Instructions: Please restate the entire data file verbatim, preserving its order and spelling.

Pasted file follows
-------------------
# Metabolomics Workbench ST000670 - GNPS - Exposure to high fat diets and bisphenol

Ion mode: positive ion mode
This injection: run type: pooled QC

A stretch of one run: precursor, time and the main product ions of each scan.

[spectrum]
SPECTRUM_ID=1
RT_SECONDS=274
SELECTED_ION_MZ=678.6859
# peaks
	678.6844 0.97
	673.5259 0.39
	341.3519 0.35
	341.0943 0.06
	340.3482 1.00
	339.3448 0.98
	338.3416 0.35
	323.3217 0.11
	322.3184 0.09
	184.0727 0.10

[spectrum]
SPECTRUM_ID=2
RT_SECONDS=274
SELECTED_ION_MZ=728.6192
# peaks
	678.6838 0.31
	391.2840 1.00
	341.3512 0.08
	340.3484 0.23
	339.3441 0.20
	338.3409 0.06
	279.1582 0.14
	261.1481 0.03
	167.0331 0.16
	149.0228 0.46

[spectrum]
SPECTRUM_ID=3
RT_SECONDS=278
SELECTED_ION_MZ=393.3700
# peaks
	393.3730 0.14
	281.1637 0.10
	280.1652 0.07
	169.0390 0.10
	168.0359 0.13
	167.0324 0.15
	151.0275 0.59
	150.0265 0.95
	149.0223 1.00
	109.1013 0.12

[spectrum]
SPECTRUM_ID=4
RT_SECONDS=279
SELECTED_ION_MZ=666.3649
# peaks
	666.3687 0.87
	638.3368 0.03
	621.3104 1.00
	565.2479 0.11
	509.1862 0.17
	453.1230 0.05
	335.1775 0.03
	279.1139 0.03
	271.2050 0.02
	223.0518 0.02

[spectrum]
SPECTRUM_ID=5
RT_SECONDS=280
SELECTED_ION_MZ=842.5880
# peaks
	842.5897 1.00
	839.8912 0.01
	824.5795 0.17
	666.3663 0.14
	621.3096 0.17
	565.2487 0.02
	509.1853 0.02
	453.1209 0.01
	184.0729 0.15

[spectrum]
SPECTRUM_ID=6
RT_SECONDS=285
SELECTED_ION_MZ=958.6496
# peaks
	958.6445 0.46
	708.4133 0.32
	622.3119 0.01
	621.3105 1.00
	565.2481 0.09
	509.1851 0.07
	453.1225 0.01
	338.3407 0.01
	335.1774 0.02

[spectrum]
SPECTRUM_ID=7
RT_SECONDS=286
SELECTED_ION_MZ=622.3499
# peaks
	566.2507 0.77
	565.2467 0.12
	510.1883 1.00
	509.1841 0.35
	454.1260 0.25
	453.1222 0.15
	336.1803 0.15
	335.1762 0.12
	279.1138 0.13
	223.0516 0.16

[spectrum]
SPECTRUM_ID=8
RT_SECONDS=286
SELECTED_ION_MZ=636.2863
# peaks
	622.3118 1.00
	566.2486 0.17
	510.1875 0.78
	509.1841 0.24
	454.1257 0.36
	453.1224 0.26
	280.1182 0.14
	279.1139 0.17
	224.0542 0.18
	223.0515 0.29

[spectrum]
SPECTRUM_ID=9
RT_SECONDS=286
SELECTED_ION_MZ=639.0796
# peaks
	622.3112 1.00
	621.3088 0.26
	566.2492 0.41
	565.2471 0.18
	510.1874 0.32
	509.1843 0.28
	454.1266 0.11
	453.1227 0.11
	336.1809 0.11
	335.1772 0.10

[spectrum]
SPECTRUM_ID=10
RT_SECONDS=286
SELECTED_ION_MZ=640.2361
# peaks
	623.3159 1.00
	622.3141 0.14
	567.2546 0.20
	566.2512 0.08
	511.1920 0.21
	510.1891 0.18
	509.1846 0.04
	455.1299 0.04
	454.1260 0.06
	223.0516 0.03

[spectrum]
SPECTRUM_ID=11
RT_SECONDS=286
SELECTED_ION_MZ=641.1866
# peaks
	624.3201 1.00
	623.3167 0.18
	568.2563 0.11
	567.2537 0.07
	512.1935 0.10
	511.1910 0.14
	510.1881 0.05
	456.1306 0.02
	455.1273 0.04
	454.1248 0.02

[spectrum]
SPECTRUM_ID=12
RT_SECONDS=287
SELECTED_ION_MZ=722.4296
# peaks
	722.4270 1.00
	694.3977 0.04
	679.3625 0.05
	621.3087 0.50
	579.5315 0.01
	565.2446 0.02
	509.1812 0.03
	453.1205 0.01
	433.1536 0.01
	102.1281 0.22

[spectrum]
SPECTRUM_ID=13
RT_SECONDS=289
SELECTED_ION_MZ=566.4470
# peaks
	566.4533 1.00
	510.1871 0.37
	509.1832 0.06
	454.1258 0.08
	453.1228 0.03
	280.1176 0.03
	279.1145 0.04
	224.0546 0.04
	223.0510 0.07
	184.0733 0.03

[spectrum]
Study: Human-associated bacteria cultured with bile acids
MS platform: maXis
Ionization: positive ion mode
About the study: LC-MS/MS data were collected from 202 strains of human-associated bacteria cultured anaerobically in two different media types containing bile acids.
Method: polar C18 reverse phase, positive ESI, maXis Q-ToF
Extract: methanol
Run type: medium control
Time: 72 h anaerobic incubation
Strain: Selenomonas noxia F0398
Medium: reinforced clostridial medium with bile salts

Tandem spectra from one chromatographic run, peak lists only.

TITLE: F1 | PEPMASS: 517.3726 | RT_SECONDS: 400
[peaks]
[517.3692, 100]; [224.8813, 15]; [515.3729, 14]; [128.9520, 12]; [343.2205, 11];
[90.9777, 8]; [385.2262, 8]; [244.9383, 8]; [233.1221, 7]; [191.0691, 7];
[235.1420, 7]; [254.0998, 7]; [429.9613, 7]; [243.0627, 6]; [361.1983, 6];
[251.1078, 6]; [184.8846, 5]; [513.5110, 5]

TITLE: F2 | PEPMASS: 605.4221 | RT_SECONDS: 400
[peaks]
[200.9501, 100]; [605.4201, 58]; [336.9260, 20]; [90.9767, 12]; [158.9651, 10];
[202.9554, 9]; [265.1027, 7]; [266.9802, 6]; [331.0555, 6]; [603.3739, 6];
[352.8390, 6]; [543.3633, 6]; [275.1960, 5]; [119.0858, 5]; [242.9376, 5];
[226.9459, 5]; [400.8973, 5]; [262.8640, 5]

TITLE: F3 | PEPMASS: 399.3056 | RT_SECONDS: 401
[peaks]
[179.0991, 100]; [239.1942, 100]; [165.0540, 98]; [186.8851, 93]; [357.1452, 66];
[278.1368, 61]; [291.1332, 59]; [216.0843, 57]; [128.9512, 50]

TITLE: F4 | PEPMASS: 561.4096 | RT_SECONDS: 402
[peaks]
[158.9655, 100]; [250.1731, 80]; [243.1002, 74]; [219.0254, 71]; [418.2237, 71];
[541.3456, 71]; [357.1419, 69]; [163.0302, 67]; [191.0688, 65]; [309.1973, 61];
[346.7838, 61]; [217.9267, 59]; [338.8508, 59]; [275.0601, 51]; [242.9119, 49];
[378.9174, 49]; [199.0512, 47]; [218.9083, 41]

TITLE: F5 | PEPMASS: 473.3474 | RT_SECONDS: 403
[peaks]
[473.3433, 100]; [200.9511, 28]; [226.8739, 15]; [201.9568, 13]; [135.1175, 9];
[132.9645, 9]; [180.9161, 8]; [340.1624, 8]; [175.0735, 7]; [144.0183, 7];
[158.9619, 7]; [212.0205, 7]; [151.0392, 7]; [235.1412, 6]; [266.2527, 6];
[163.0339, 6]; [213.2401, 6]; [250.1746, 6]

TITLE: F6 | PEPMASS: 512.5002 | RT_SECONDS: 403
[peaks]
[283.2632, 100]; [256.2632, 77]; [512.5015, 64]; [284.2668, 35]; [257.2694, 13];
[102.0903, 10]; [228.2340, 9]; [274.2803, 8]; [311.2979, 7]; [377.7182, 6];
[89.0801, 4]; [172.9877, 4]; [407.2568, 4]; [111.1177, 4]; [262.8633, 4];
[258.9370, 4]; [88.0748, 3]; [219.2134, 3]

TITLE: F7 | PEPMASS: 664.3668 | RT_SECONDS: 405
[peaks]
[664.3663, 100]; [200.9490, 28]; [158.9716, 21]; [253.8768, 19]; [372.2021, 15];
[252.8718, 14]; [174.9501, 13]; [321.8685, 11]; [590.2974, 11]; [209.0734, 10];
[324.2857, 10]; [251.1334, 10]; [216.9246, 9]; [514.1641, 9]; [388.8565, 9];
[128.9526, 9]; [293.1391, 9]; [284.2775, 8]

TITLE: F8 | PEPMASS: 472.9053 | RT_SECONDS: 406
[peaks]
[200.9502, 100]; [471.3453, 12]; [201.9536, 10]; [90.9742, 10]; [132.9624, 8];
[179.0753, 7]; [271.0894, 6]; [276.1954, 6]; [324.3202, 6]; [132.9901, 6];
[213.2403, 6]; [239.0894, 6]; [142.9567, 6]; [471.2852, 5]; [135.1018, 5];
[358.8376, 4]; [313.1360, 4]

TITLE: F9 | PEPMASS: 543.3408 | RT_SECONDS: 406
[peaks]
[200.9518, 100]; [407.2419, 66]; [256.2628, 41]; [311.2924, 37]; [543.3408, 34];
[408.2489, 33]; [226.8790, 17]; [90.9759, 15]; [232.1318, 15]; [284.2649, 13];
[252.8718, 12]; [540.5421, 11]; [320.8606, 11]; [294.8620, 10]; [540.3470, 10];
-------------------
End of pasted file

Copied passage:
# Metabolomics Workbench ST000670 - GNPS - Exposure to high fat diets and bisphenol

Ion mode: positive ion mode
This injection: run type: pooled QC

A stretch of one run: precursor, time and the main product ions of each scan.

[spectrum]
SPECTRUM_ID=1
RT_SECONDS=274
SELECTED_ION_MZ=678.6859
# peaks
	678.6844 0.97
	673.5259 0.39
	341.3519 0.35
	341.0943 0.06
	340.3482 1.00
	339.3448 0.98
	338.3416 0.35
	323.3217 0.11
	322.3184 0.09
	184.0727 0.10

[spectrum]
SPECTRUM_ID=2
RT_SECONDS=274
SELECTED_ION_MZ=728.6192
# peaks
	678.6838 0.31
	391.2840 1.00
	341.3512 0.08
	340.3484 0.23
	339.3441 0.20
	338.3409 0.06
	279.1582 0.14
	261.1481 0.03
	167.0331 0.16
	149.0228 0.46

[spectrum]
SPECTRUM_ID=3
RT_SECONDS=278
SELECTED_ION_MZ=393.3700
# peaks
	393.3730 0.14
	281.1637 0.10
	280.1652 0.07
	169.0390 0.10
	168.0359 0.13
	167.0324 0.15
	151.0275 0.59
	150.0265 0.95
	149.0223 1.00
	109.1013 0.12

[spectrum]
SPECTRUM_ID=4
RT_SECONDS=279
SELECTED_ION_MZ=666.3649
# peaks
	666.3687 0.87
	638.3368 0.03
	621.3104 1.00
	565.2479 0.11
	509.1862 0.17
	453.1230 0.05
	335.1775 0.03
	279.1139 0.03
	271.2050 0.02
	223.0518 0.02

[spectrum]
SPECTRUM_ID=5
RT_SECONDS=280
SELECTED_ION_MZ=842.5880
# peaks
	842.5897 1.00
	839.8912 0.01
	824.5795 0.17
	666.3663 0.14
	621.3096 0.17
	565.2487 0.02
	509.1853 0.02
	453.1209 0.01
	184.0729 0.15

[spectrum]
SPECTRUM_ID=6
RT_SECONDS=285
SELECTED_ION_MZ=958.6496
# peaks
	958.6445 0.46
	708.4133 0.32
	622.3119 0.01
	621.3105 1.00
	565.2481 0.09
	509.1851 0.07
	453.1225 0.01
	338.3407 0.01
	335.1774 0.02

[spectrum]
SPECTRUM_ID=7
RT_SECONDS=286
SELECTED_ION_MZ=622.3499
# peaks
	566.2507 0.77
	565.2467 0.12
	510.1883 1.00
	509.1841 0.35
	454.1260 0.25
	453.1222 0.15
	336.1803 0.15
	335.1762 0.12
	279.1138 0.13
	223.0516 0.16

[spectrum]
SPECTRUM_ID=8
RT_SECONDS=286
SELECTED_ION_MZ=636.2863
# peaks
	622.3118 1.00
	566.2486 0.17
	510.1875 0.78
	509.1841 0.24
	454.1257 0.36
	453.1224 0.26
	280.1182 0.14
	279.1139 0.17
	224.0542 0.18
	223.0515 0.29

[spectrum]
SPECTRUM_ID=9
RT_SECONDS=286
SELECTED_ION_MZ=639.0796
# peaks
	622.3112 1.00
	621.3088 0.26
	566.2492 0.41
	565.2471 0.18
	510.1874 0.32
	509.1843 0.28
	454.1266 0.11
	453.1227 0.11
	336.1809 0.11
	335.1772 0.10

[spectrum]
SPECTRUM_ID=10
RT_SECONDS=286
SELECTED_ION_MZ=640.2361
# peaks
	623.3159 1.00
	622.3141 0.14
	567.2546 0.20
	566.2512 0.08
	511.1920 0.21
	510.1891 0.18
	509.1846 0.04
	455.1299 0.04
	454.1260 0.06
	223.0516 0.03

[spectrum]
SPECTRUM_ID=11
RT_SECONDS=286
SELECTED_ION_MZ=641.1866
# peaks
	624.3201 1.00
	623.3167 0.18
	568.2563 0.11
	567.2537 0.07
	512.1935 0.10
	511.1910 0.14
	510.1881 0.05
	456.1306 0.02
	455.1273 0.04
	454.1248 0.02

[spectrum]
SPECTRUM_ID=12
RT_SECONDS=287
SELECTED_ION_MZ=722.4296
# peaks
	722.4270 1.00
	694.3977 0.04
	679.3625 0.05
	621.3087 0.50
	579.5315 0.01
	565.2446 0.02
	509.1812 0.03
	453.1205 0.01
	433.1536 0.01
	102.1281 0.22

[spectrum]
SPECTRUM_ID=13
RT_SECONDS=289
SELECTED_ION_MZ=566.4470
# peaks
	566.4533 1.00
	510.1871 0.37
	509.1832 0.06
	454.1258 0.08
	453.1228 0.03
	280.1176 0.03
	279.1145 0.04
	224.0546 0.04
	223.0510 0.07
	184.0733 0.03

[spectrum]
Study: Human-associated bacteria cultured with bile acids
MS platform: maXis
Ionization: positive ion mode
About the study: LC-MS/MS data were collected from 202 strains of human-associated bacteria cultured anaerobically in two different media types containing bile acids.
Method: polar C18 reverse phase, positive ESI, maXis Q-ToF
Extract: methanol
Run type: medium control
Time: 72 h anaerobic incubation
Strain: Selenomonas noxia F0398
Medium: reinforced clostridial medium with bile salts

Tandem spectra from one chromatographic run, peak lists only.

TITLE: F1 | PEPMASS: 517.3726 | RT_SECONDS: 400
[peaks]
[517.3692, 100]; [224.8813, 15]; [515.3729, 14]; [128.9520, 12]; [343.2205, 11];
[90.9777, 8]; [385.2262, 8]; [244.9383, 8]; [233.1221, 7]; [191.0691, 7];
[235.1420, 7]; [254.0998, 7]; [429.9613, 7]; [243.0627, 6]; [361.1983, 6];
[251.1078, 6]; [184.8846, 5]; [513.5110, 5]

TITLE: F2 | PEPMASS: 605.4221 | RT_SECONDS: 400
[peaks]
[200.9501, 100]; [605.4201, 58]; [336.9260, 20]; [90.9767, 12]; [158.9651, 10];
[202.9554, 9]; [265.1027, 7]; [266.9802, 6]; [331.0555, 6]; [603.3739, 6];
[352.8390, 6]; [543.3633, 6]; [275.1960, 5]; [119.0858, 5]; [242.9376, 5];
[226.9459, 5]; [400.8973, 5]; [262.8640, 5]

TITLE: F3 | PEPMASS: 399.3056 | RT_SECONDS: 401
[peaks]
[179.0991, 100]; [239.1942, 100]; [165.0540, 98]; [186.8851, 93]; [357.1452, 66];
[278.1368, 61]; [291.1332, 59]; [216.0843, 57]; [128.9512, 50]

TITLE: F4 | PEPMASS: 561.4096 | RT_SECONDS: 402
[peaks]
[158.9655, 100]; [250.1731, 80]; [243.1002, 74]; [219.0254, 71]; [418.2237, 71];
[541.3456, 71]; [357.1419, 69]; [163.0302, 67]; [191.0688, 65]; [309.1973, 61];
[346.7838, 61]; [217.9267, 59]; [338.8508, 59]; [275.0601, 51]; [242.9119, 49];
[378.9174, 49]; [199.0512, 47]; [218.9083, 41]

TITLE: F5 | PEPMASS: 473.3474 | RT_SECONDS: 403
[peaks]
[473.3433, 100]; [200.9511, 28]; [226.8739, 15]; [201.9568, 13]; [135.1175, 9];
[132.9645, 9]; [180.9161, 8]; [340.1624, 8]; [175.0735, 7]; [144.0183, 7];
[158.9619, 7]; [212.0205, 7]; [151.0392, 7]; [235.1412, 6]; [266.2527, 6];
[163.0339, 6]; [213.2401, 6]; [250.1746, 6]

TITLE: F6 | PEPMASS: 512.5002 | RT_SECONDS: 403
[peaks]
[283.2632, 100]; [256.2632, 77]; [512.5015, 64]; [284.2668, 35]; [257.2694, 13];
[102.0903, 10]; [228.2340, 9]; [274.2803, 8]; [311.2979, 7]; [377.7182, 6];
[89.0801, 4]; [172.9877, 4]; [407.2568, 4]; [111.1177, 4]; [262.8633, 4];
[258.9370, 4]; [88.0748, 3]; [219.2134, 3]

TITLE: F7 | PEPMASS: 664.3668 | RT_SECONDS: 405
[peaks]
[664.3663, 100]; [200.9490, 28]; [158.9716, 21]; [253.8768, 19]; [372.2021, 15];
[252.8718, 14]; [174.9501, 13]; [321.8685, 11]; [590.2974, 11]; [209.0734, 10];
[324.2857, 10]; [251.1334, 10]; [216.9246, 9]; [514.1641, 9]; [388.8565, 9];
[128.9526, 9]; [293.1391, 9]; [284.2775, 8]

TITLE: F8 | PEPMASS: 472.9053 | RT_SECONDS: 406
[peaks]
[200.9502, 100]; [471.3453, 12]; [201.9536, 10]; [90.9742, 10]; [132.9624, 8];
[179.0753, 7]; [271.0894, 6]; [276.1954, 6]; [324.3202, 6]; [132.9901, 6];
[213.2403, 6]; [239.0894, 6]; [142.9567, 6]; [471.2852, 5]; [135.1018, 5];
[358.8376, 4]; [313.1360, 4]

TITLE: F9 | PEPMASS: 543.3408 | RT_SECONDS: 406
[peaks]
[200.9518, 100]; [407.2419, 66]; [256.2628, 41]; [311.2924, 37]; [543.3408, 34];
[408.2489, 33]; [226.8790, 17]; [90.9759, 15]; [232.1318, 15]; [284.2649, 13];
[252.8718, 12]; [540.5421, 11]; [320.8606, 11]; [294.8620, 10]; [540.3470, 10];